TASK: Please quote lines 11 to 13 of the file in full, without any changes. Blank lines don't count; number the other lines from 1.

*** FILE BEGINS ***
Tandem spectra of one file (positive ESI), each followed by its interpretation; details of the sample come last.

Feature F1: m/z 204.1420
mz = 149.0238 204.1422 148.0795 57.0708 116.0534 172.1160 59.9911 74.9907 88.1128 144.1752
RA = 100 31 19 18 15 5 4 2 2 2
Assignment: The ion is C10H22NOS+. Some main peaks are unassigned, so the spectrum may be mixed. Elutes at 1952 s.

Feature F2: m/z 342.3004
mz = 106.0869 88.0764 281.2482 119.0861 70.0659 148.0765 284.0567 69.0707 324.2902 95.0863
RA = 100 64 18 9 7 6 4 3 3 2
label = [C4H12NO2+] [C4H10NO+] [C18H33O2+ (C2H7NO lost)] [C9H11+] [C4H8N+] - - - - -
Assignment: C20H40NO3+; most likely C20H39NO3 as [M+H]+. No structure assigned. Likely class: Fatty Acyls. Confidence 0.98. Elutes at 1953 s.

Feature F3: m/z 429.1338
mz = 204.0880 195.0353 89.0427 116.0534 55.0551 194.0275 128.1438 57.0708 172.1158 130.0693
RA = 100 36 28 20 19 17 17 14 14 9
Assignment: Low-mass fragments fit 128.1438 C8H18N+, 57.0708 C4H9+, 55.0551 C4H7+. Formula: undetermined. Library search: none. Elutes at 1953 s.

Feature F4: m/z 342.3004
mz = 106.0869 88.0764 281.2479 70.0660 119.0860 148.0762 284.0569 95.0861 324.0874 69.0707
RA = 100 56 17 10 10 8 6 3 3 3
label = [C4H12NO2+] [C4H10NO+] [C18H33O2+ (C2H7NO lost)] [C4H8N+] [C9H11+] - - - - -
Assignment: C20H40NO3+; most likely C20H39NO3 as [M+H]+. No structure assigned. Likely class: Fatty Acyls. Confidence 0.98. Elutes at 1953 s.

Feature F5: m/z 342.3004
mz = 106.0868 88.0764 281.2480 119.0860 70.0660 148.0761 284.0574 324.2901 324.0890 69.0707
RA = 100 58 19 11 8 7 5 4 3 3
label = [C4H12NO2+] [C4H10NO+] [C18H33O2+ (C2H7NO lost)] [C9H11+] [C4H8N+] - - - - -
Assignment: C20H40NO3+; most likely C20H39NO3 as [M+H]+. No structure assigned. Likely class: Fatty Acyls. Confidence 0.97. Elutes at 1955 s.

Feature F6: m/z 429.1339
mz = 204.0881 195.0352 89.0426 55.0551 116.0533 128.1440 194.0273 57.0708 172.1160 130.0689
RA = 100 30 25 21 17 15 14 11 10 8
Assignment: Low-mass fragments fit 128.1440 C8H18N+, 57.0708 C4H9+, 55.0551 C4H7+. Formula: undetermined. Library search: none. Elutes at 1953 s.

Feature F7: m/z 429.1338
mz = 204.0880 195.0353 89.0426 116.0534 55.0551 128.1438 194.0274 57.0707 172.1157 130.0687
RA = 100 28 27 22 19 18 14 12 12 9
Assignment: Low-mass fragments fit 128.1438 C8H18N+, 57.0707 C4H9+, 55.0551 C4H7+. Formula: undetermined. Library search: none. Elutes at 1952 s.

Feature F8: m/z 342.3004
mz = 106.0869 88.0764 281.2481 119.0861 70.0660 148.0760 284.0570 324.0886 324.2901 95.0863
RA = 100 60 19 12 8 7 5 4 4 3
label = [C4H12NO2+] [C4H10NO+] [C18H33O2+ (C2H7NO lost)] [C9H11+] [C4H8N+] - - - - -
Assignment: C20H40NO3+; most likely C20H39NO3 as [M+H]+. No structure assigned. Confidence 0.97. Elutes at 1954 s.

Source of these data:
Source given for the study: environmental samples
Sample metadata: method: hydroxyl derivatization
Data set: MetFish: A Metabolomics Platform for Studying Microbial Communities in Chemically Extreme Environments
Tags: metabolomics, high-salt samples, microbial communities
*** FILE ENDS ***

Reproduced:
Feature F3: m/z 429.1338
mz = 204.0880 195.0353 89.0427 116.0534 55.0551 194.0275 128.1438 57.0708 172.1158 130.0693
RA = 100 36 28 20 19 17 17 14 14 9